|Message From Our President|
On the day when Minnie Louis first opened the doors to the Louis Downtown Sabbath School in 1880, she could scarcely have imagined the generations of women who would be impacted by her vision and legacy. Louis’s focus on ameliorating the challenges faced by immigrant women and her belief that women’s prospects would be improved through education persist to this day and have been incorporated into the mission of what is now the Jewish Foundation for Education of Women.
The Foundation that replaced and grew out of the Sabbath school, later “Hebrew Tech”, has been fortunate to be able to award academic scholarships based on need and promise to women seeking a college degree. The first awards were made to Jewish women from low-income families; by the 1960s, they included women of diverse religious, racial and ethnic identities as well. The recipients then, as now, shared the ambition to earn a college degree, but were without the financial resources to enroll. With assistance from JFEW, they not only gained access to a quality education but also gained confidence that they could reframe their futures and achieve economic mobility and stability.
Many of you reading this page may be first in your own families to attend college, or part of family units that left their countries of origin because of conflict or economic privation. I, too, am from an immigrant family, where a college education seemed imperative, while the path to that goal involved considerable sacrifice and assistance. JFEW’s mission and vision affirm the right of all women to earn a college degree and achieve the life changes that can come with it.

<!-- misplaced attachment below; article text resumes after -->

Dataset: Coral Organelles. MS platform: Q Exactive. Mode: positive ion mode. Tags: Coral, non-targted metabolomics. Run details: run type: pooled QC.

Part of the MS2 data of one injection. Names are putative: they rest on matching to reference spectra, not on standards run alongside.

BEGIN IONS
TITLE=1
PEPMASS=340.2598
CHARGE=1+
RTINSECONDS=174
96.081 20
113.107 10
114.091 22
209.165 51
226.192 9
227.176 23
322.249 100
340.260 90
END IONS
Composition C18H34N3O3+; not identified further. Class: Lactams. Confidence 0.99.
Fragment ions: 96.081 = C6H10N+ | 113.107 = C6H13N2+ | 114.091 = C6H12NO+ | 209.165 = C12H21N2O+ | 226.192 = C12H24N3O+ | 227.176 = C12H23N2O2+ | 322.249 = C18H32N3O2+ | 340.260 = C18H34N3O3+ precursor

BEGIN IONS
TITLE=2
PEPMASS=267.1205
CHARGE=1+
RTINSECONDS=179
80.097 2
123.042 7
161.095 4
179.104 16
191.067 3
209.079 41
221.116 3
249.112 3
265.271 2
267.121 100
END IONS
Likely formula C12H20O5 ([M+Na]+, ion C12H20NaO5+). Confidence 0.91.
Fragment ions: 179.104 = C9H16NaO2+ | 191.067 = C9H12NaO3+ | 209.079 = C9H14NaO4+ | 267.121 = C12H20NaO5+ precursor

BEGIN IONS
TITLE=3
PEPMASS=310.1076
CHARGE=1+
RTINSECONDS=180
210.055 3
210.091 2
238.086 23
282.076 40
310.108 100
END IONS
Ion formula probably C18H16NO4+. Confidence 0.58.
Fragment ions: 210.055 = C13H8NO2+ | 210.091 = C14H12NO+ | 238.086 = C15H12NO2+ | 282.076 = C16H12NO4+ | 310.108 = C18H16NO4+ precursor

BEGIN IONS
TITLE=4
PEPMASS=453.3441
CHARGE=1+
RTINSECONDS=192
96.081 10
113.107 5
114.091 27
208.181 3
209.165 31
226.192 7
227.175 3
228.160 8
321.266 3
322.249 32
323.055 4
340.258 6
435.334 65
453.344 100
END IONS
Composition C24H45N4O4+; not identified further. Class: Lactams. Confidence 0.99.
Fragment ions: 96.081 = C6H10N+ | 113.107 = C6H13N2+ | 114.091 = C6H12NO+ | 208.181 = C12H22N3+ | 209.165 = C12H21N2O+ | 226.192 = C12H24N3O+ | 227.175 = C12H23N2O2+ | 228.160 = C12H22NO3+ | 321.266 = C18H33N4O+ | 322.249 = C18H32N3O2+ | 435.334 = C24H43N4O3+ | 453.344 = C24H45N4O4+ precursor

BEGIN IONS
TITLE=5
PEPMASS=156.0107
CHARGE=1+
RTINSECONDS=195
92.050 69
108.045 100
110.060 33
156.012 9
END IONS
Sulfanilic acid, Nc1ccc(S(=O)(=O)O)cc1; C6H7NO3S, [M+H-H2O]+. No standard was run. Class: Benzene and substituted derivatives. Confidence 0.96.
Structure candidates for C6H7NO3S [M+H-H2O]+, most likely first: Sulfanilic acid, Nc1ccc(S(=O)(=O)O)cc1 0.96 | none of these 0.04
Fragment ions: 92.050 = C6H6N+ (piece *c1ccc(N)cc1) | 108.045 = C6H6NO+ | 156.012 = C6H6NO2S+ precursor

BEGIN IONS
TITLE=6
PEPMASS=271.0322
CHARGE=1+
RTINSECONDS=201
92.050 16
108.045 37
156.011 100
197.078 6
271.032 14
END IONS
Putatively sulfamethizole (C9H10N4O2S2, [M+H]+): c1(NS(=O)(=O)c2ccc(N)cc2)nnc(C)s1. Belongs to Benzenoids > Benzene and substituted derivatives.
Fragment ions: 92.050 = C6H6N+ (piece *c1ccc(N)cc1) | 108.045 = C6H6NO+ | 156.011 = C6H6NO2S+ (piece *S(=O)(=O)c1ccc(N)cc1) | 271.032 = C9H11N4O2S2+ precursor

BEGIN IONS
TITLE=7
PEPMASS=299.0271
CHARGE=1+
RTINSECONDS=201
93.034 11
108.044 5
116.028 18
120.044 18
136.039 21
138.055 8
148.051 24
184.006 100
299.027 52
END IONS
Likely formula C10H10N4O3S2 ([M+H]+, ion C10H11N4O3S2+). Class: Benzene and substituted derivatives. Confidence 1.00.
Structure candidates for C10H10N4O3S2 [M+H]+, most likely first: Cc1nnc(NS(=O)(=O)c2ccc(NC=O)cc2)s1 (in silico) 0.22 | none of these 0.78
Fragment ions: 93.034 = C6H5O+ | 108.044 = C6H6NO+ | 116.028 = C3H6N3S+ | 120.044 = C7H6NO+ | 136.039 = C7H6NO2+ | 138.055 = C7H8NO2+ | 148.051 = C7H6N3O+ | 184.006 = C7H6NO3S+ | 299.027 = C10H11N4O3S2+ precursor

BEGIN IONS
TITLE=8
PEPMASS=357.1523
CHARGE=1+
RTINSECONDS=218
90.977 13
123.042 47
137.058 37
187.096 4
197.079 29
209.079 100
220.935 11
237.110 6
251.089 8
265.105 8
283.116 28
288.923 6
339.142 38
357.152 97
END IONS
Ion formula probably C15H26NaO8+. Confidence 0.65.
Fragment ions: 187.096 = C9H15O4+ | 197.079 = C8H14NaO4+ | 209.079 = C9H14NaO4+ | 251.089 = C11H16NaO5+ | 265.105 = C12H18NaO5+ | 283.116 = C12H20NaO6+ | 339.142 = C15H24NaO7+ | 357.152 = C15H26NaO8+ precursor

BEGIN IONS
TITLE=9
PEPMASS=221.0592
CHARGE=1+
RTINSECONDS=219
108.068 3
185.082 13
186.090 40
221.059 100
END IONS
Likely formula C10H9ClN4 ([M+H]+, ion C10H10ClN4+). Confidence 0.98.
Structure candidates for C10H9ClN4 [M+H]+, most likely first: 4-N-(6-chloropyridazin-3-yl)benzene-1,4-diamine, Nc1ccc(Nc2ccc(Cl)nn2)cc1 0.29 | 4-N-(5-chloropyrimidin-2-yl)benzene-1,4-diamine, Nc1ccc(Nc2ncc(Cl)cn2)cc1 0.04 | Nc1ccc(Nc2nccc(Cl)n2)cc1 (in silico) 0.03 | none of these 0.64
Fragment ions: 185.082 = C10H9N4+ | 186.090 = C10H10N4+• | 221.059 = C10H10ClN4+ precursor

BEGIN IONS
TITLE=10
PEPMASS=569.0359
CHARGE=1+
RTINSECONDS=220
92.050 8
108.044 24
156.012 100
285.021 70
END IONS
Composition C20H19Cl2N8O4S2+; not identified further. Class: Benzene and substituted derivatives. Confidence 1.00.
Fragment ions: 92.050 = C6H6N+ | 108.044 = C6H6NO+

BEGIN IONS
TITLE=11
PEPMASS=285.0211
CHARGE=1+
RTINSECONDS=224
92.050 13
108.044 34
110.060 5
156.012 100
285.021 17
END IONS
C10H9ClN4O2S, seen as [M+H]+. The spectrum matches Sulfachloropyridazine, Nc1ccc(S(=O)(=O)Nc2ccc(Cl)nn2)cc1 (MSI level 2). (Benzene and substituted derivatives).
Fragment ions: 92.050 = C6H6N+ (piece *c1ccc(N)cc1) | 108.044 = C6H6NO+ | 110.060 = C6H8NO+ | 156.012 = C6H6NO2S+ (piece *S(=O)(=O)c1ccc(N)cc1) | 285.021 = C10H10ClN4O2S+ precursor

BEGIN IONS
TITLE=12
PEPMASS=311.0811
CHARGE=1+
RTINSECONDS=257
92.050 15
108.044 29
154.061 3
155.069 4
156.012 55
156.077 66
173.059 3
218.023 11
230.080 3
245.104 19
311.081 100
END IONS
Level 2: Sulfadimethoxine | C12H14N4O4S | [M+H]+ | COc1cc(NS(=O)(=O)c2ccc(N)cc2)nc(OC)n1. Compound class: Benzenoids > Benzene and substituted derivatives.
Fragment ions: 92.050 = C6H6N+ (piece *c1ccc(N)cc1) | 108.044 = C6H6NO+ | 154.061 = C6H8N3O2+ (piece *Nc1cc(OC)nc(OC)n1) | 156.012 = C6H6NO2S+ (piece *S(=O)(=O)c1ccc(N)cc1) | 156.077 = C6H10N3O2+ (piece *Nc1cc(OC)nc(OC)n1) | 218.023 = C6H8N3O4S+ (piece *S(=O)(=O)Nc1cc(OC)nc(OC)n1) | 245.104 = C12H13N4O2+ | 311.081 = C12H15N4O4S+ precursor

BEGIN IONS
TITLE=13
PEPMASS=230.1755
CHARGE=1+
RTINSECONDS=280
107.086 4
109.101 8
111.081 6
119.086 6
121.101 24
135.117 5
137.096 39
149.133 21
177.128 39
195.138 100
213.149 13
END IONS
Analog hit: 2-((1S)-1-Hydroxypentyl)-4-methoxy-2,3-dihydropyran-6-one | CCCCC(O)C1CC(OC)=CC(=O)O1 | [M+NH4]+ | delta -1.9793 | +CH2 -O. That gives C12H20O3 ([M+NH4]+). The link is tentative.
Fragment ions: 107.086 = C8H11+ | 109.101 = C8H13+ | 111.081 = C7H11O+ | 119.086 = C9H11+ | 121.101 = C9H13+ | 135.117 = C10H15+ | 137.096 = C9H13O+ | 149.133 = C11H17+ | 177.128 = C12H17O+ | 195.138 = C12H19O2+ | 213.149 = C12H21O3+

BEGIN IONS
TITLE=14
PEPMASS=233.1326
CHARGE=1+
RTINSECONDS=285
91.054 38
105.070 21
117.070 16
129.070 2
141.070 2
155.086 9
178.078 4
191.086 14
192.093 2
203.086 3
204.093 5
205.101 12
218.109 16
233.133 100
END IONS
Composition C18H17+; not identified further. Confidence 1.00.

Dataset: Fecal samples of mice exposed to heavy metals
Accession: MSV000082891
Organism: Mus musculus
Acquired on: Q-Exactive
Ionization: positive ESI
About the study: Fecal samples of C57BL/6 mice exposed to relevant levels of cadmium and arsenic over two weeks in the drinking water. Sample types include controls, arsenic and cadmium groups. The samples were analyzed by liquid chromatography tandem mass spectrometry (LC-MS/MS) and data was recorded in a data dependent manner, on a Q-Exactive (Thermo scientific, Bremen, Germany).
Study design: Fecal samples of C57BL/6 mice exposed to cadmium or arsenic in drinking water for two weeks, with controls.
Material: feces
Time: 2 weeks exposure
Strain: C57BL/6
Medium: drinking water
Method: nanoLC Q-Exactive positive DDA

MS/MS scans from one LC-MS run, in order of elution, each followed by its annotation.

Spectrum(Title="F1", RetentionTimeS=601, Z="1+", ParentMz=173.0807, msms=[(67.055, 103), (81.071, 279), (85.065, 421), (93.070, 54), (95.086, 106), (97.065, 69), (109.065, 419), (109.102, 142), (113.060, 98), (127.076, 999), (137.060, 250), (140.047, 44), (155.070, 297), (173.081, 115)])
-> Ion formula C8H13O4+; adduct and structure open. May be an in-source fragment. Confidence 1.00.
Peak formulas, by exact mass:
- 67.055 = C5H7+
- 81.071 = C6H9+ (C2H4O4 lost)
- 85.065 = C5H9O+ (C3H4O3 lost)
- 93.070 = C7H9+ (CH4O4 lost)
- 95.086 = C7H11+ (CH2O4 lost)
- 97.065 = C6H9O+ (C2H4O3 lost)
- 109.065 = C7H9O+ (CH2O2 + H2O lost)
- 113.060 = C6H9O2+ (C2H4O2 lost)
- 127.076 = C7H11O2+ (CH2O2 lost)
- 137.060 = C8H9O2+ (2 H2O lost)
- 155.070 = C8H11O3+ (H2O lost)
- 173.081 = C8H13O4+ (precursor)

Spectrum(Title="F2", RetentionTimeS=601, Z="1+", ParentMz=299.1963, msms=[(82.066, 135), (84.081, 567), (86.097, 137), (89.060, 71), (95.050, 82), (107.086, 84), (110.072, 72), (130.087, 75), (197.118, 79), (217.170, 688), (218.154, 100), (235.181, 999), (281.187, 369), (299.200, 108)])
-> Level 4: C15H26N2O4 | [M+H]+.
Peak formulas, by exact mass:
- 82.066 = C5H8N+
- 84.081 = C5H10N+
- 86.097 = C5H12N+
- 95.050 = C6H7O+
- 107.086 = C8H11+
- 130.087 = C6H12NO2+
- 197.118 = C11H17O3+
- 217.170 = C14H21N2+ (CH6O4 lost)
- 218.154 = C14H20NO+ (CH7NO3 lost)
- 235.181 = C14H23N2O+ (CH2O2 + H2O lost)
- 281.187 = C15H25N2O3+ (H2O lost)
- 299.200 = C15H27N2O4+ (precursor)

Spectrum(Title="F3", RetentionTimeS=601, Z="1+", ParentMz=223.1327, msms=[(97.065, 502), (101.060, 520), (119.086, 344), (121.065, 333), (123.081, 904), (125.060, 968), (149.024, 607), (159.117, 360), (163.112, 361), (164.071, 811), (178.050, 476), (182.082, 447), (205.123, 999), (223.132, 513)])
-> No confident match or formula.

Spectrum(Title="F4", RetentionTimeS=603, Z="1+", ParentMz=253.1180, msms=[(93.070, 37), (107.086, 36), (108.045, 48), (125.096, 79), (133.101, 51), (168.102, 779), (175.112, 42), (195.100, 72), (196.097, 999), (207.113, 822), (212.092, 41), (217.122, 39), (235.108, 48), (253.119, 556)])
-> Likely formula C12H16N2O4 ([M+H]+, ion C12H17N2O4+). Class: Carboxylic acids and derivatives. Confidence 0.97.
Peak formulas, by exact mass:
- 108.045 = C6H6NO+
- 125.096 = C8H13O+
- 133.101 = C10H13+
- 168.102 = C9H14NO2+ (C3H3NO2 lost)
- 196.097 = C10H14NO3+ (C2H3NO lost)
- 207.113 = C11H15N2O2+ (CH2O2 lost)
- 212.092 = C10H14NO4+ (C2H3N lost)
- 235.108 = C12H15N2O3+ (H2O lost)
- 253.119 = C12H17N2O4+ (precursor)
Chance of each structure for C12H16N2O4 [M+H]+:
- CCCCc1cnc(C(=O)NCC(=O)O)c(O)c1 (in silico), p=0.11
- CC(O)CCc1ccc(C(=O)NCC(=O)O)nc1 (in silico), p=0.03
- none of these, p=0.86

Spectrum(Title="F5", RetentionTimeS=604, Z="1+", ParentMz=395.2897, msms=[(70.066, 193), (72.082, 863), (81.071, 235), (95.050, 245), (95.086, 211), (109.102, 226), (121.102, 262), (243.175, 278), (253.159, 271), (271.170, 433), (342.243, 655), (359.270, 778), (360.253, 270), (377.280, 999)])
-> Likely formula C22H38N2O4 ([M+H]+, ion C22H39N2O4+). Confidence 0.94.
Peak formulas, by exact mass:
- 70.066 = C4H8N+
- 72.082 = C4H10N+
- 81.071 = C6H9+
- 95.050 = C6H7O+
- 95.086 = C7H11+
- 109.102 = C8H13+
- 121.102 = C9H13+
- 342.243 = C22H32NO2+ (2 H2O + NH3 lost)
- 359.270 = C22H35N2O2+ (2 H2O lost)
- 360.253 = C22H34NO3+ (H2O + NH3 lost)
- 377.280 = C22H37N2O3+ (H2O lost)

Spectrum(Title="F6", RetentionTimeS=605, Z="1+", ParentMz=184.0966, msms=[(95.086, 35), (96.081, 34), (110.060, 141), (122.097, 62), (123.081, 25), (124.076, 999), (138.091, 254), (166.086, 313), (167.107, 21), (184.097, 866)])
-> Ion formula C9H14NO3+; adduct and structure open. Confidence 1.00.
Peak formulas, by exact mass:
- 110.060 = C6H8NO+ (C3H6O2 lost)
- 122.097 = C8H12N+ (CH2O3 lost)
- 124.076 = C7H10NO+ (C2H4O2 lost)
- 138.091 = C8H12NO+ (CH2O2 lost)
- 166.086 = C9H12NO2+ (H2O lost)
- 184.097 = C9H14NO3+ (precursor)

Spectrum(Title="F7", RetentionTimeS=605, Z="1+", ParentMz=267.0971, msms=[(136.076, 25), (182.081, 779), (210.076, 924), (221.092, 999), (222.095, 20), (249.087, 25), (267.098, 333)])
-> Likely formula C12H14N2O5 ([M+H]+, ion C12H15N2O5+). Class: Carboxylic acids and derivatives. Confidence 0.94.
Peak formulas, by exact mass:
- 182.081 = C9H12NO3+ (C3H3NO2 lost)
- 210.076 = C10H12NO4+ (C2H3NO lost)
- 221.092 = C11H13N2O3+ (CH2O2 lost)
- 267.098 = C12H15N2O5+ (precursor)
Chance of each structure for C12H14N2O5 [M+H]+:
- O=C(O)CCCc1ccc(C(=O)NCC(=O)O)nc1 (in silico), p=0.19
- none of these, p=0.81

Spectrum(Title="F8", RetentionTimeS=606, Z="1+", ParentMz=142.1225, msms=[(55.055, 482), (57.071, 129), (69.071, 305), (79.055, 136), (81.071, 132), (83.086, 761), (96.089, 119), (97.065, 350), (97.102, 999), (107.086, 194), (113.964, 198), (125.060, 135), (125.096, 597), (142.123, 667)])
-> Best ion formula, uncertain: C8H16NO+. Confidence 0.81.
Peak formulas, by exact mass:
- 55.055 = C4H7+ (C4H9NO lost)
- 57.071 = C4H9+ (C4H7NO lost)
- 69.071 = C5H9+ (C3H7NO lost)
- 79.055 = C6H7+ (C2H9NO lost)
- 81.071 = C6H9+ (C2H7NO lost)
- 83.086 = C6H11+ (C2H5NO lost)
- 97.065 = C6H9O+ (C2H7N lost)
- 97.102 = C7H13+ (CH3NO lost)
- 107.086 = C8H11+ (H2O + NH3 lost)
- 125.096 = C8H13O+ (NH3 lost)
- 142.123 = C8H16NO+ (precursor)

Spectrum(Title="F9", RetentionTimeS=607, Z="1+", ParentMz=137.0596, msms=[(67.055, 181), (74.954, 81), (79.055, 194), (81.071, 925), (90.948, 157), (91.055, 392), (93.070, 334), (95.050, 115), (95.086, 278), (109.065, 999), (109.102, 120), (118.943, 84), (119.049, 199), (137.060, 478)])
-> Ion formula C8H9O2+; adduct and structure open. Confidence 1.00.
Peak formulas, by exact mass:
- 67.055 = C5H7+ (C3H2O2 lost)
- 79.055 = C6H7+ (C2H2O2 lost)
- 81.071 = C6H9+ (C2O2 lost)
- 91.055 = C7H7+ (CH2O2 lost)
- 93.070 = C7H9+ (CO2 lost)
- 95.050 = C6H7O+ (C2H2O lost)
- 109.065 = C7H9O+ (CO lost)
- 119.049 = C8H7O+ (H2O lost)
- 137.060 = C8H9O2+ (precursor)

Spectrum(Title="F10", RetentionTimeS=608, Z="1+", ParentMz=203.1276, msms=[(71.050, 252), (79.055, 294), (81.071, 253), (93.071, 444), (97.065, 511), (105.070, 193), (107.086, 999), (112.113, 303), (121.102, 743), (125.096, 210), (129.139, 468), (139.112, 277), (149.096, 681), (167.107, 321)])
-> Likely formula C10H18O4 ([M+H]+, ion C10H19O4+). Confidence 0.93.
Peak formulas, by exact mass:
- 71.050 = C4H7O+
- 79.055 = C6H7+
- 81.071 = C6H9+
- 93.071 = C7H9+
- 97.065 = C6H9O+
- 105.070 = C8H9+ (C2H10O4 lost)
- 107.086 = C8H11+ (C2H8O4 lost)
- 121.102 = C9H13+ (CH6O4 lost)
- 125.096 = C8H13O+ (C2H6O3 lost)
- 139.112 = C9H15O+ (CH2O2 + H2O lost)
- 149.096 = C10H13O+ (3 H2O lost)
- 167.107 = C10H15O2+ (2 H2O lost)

JFEW partners with some of New York’s most important educational institutions and community-based organizations to identify new cohorts of aspiring women looking for an educational foothold. We promote empowerment not only through scholarships, but by enhancing JFEW Scholars’ education with paid internships, mentoring and professional development seminars. In addition, we are exploring innovative ways to advocate for, and positively impact, JFEW scholars and women in the general college population through collaborations with premier research institutions.
My tenure as president is now in its third year. It has been a privilege to work with such a dedicated staff and a skilled, accomplished board of directors. It is an honor to work together towards inspiring new and continuing scholars who advance our mission by turning their goals into reality while moving us closer to a more just society.
Reeva Mager, President